One critical aspect of desensitization and counterconditioning is choosing an environment where you can control the stimulus to the best of your ability to systemically and slowly desensitize and countercondition your pet.

If you are surrounded by lots of dogs, shoppers, cars, and the like, as was the dog trainer mentioned above, it is impossible to have any control over the environment and you are setting your puppy up for failure and for the emotion and behavior to become sensitized, more ingrained and stronger, not ameliorated.

A core tenet of dog training is to set your dog up for success, not failure. It is up to you and the help of a competent fear-free Certified Dog Trainer and Behaviorist to create and choose the appropriate environment and circumstances to maintain a calm and relaxed dog that enables the most advantageous outcome for success.

Using Dog Training Environments And Resources Correctly

Crowded roadways may be a great resource to practice desensitizing and counterconditioning with your dog, but must be used appropriately and responsibly or you will likely set your dog back and create more stress and fear.

At the very least, start in a controlled, quiet environment away from any noxious stimuli.

Your dog should be comfortable and not display any physiological stress or fear responses.

You must also be able to read dog behavior and body language very well to be able to detect minute changes in your dog’s posture, face, movement, tail, hair, positioning, breathing patterns, etc., which all may indicate fear, anxiety, and stress, and beyond your puppy’s fear threshold.

Stay below your pups fear threshold and have an escape route or a safe zone if you notice your dog showing the least bit of fear or discomfort so you can remove them immediately from the scary environment and into their safe zone.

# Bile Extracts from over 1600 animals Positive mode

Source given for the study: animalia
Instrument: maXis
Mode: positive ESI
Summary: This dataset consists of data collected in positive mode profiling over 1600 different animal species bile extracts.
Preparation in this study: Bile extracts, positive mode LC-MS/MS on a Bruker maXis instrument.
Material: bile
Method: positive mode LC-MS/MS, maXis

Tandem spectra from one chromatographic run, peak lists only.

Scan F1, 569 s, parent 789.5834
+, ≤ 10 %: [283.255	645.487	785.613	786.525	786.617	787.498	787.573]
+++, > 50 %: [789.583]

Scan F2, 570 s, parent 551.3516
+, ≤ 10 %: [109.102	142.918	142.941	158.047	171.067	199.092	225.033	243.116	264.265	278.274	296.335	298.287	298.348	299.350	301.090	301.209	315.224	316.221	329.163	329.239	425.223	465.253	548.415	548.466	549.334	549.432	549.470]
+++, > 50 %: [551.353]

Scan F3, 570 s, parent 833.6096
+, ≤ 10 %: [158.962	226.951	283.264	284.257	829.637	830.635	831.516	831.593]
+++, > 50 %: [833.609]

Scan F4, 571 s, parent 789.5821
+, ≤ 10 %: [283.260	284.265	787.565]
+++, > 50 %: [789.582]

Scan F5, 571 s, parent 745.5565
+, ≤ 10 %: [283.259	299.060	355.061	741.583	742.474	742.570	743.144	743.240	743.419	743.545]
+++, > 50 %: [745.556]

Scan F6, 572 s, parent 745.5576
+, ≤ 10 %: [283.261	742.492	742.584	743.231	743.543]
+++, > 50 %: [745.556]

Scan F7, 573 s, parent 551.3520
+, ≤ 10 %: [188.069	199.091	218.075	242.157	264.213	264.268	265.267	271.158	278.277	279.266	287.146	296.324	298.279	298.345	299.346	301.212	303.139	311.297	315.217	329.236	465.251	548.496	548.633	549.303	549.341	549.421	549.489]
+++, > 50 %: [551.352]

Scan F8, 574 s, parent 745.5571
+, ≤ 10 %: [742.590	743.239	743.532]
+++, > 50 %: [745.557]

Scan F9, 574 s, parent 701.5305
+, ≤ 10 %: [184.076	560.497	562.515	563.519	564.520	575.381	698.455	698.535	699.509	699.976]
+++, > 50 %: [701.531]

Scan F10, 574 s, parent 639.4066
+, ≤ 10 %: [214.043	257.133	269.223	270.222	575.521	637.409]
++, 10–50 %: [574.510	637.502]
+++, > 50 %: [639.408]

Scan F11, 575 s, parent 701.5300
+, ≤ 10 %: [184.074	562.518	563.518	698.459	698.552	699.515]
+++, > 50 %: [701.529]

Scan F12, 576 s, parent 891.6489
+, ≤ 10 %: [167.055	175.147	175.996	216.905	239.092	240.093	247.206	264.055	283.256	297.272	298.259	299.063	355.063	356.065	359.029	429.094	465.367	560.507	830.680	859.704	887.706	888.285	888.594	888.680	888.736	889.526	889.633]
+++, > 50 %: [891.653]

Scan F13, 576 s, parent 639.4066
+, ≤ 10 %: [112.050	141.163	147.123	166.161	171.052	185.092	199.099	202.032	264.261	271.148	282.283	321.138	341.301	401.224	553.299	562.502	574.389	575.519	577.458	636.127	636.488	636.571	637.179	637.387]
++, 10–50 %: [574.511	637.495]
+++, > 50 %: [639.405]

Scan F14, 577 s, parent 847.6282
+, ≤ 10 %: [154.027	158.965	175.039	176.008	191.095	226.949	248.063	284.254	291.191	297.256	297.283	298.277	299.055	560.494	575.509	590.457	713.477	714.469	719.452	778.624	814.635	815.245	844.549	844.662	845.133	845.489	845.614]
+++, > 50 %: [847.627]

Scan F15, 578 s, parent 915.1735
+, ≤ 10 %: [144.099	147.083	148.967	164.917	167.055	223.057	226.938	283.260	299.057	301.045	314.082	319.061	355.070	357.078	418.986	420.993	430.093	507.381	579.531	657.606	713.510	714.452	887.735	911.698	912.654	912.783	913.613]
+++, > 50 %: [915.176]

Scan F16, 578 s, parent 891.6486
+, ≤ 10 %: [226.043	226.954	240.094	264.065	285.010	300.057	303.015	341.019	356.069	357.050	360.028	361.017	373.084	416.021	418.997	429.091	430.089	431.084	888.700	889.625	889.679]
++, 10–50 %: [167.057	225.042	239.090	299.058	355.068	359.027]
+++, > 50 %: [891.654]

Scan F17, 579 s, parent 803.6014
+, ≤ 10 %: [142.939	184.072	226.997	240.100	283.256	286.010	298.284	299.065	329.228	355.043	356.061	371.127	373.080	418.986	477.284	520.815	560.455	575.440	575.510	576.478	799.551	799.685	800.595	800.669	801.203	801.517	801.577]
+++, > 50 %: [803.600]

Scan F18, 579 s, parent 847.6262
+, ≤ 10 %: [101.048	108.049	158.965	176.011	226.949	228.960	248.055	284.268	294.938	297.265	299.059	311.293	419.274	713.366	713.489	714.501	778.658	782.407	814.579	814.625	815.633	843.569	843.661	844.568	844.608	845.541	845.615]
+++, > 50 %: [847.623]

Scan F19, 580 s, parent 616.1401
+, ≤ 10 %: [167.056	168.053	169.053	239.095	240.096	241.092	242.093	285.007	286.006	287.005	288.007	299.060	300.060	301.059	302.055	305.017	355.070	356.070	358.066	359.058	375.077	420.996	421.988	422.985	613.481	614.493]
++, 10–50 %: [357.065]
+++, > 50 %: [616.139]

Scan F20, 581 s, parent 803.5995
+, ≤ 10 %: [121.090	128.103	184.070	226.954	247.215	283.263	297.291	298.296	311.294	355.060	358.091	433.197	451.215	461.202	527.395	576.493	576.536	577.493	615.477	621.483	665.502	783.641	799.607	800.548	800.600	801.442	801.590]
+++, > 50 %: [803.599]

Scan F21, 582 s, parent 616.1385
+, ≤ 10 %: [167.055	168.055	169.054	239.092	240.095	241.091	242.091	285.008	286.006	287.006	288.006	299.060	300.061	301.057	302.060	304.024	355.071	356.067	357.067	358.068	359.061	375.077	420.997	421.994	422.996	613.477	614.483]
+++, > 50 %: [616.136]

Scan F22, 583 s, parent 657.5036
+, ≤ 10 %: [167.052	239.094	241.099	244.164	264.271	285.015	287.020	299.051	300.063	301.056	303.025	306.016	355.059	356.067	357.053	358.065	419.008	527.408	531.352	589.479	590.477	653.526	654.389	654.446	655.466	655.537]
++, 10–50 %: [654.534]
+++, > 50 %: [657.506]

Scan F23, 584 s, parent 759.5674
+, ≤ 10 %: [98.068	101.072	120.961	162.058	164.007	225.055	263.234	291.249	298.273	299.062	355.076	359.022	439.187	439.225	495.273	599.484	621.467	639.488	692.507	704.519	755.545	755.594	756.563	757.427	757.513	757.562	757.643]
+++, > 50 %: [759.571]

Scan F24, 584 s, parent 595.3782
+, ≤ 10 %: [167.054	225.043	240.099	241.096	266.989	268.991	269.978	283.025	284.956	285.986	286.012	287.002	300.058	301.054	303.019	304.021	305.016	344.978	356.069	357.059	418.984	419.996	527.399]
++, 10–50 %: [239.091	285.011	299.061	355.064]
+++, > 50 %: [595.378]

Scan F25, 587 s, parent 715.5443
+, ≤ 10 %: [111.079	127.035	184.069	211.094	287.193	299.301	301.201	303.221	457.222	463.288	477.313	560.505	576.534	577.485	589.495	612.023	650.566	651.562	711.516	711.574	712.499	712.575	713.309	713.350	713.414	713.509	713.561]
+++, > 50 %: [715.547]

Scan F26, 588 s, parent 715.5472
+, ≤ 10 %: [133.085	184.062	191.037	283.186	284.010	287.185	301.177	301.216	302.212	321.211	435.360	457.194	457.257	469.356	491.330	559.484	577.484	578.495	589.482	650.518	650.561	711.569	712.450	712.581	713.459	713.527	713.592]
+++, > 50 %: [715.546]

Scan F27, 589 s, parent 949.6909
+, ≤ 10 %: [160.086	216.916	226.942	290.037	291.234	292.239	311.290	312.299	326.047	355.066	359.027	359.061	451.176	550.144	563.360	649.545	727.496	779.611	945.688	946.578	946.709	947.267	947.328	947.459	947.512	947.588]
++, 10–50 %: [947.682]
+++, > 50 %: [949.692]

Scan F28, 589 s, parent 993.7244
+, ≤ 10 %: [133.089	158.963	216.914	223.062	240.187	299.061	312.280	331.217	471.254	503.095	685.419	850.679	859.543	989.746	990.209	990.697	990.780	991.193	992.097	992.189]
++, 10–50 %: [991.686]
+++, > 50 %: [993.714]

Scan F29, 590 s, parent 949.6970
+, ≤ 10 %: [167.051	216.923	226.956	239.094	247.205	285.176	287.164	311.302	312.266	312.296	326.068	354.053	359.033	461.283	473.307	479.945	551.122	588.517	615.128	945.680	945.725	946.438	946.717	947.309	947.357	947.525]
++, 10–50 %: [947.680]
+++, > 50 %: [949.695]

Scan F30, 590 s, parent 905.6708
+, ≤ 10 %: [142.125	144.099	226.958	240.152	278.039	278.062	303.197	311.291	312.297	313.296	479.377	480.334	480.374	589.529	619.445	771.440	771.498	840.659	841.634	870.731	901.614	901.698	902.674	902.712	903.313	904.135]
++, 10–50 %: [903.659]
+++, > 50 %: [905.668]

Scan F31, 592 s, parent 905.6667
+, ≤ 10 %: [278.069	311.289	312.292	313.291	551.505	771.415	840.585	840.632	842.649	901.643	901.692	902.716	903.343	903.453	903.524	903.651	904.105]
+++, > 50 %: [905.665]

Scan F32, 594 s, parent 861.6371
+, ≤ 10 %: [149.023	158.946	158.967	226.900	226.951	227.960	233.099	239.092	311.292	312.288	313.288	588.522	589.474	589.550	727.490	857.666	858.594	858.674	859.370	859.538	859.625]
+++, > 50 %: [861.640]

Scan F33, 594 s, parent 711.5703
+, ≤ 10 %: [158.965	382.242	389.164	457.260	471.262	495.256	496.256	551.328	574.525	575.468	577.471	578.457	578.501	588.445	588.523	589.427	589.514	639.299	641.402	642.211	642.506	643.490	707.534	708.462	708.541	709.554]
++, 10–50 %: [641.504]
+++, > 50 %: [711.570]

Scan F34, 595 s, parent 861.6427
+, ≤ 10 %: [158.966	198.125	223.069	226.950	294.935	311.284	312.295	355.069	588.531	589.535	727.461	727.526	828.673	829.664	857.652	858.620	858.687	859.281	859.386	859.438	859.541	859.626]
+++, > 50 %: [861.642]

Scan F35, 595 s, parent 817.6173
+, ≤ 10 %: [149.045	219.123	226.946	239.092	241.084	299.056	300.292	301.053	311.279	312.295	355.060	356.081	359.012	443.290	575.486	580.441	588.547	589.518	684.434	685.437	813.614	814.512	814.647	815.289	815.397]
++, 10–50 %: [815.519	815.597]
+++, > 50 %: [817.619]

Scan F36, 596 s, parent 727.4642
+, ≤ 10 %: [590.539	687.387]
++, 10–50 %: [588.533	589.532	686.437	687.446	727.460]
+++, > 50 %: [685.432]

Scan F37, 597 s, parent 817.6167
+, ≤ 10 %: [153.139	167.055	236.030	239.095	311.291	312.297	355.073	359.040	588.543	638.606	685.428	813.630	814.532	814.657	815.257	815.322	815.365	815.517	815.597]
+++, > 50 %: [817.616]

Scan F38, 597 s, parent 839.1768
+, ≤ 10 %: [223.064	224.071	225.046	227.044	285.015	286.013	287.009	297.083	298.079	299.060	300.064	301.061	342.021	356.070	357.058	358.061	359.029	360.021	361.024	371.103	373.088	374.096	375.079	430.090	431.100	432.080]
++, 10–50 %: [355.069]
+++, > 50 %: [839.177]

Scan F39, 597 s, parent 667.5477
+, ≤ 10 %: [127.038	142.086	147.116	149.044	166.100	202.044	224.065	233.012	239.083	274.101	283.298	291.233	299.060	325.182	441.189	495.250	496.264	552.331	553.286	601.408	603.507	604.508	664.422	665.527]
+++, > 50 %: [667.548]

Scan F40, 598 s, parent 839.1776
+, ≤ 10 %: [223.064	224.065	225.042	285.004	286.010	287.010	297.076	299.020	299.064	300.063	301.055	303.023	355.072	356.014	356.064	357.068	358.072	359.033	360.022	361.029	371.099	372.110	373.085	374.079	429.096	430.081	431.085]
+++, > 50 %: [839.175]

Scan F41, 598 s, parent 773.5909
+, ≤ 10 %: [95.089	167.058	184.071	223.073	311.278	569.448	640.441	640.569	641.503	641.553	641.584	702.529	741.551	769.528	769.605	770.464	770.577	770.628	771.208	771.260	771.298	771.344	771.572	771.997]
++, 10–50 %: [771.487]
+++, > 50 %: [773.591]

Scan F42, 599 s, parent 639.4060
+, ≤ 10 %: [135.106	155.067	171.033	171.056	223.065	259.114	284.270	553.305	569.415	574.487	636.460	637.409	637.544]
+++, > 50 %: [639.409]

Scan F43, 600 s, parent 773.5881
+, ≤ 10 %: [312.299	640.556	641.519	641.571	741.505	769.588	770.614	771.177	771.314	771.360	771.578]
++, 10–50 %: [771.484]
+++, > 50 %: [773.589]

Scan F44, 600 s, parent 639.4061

This is critical as you are trying to make your puppy as comfortable and confident as possible while habituating and desensitizing them to the stimuli not sensitizing them to the noxious stimuli thus strengthening the pairing of your dog’s fear and the stimuli and making the physiological stress response stronger!

Practice Conditioning Your Dog

Training and conditioning should be fun for you and your pet. Be creative in devising your plan and thinking about the stimuli that make your precious pup less than confident.

Remember the adage, “You don’t fix a leaky roof when it is pouring rain.” Pick a sunny, calm day to practice and train with your dog. Training with your dog a few times a week will have your dog looking forward, or at least not dreading the previously scary event!

SD/CC is not easy and is both a skill and an art. It can be damaging to your dog if done incorrectly. If you are unsure about what you are doing or need help, call a Certified Behaviorist Professional.

Desensitization and Counterconditioning Dog Training Experts

Most of the time it is wise to call a certified dog behaviorist to help with a dog’s fear, anxiety, and stress. D/CC must be done correctly or it might have the opposite effect on your dog!

See how we can help you with your fearful or reactive aggressive dog. We are experts in dog fear, anxiety and stress and changing dog behaviors.  Fill out this short form for an expert Certified Dog Behaviorist and Trainer to help you with your dog’s aggression and training today.

Here are all of the dog products recommended for D/CC a dog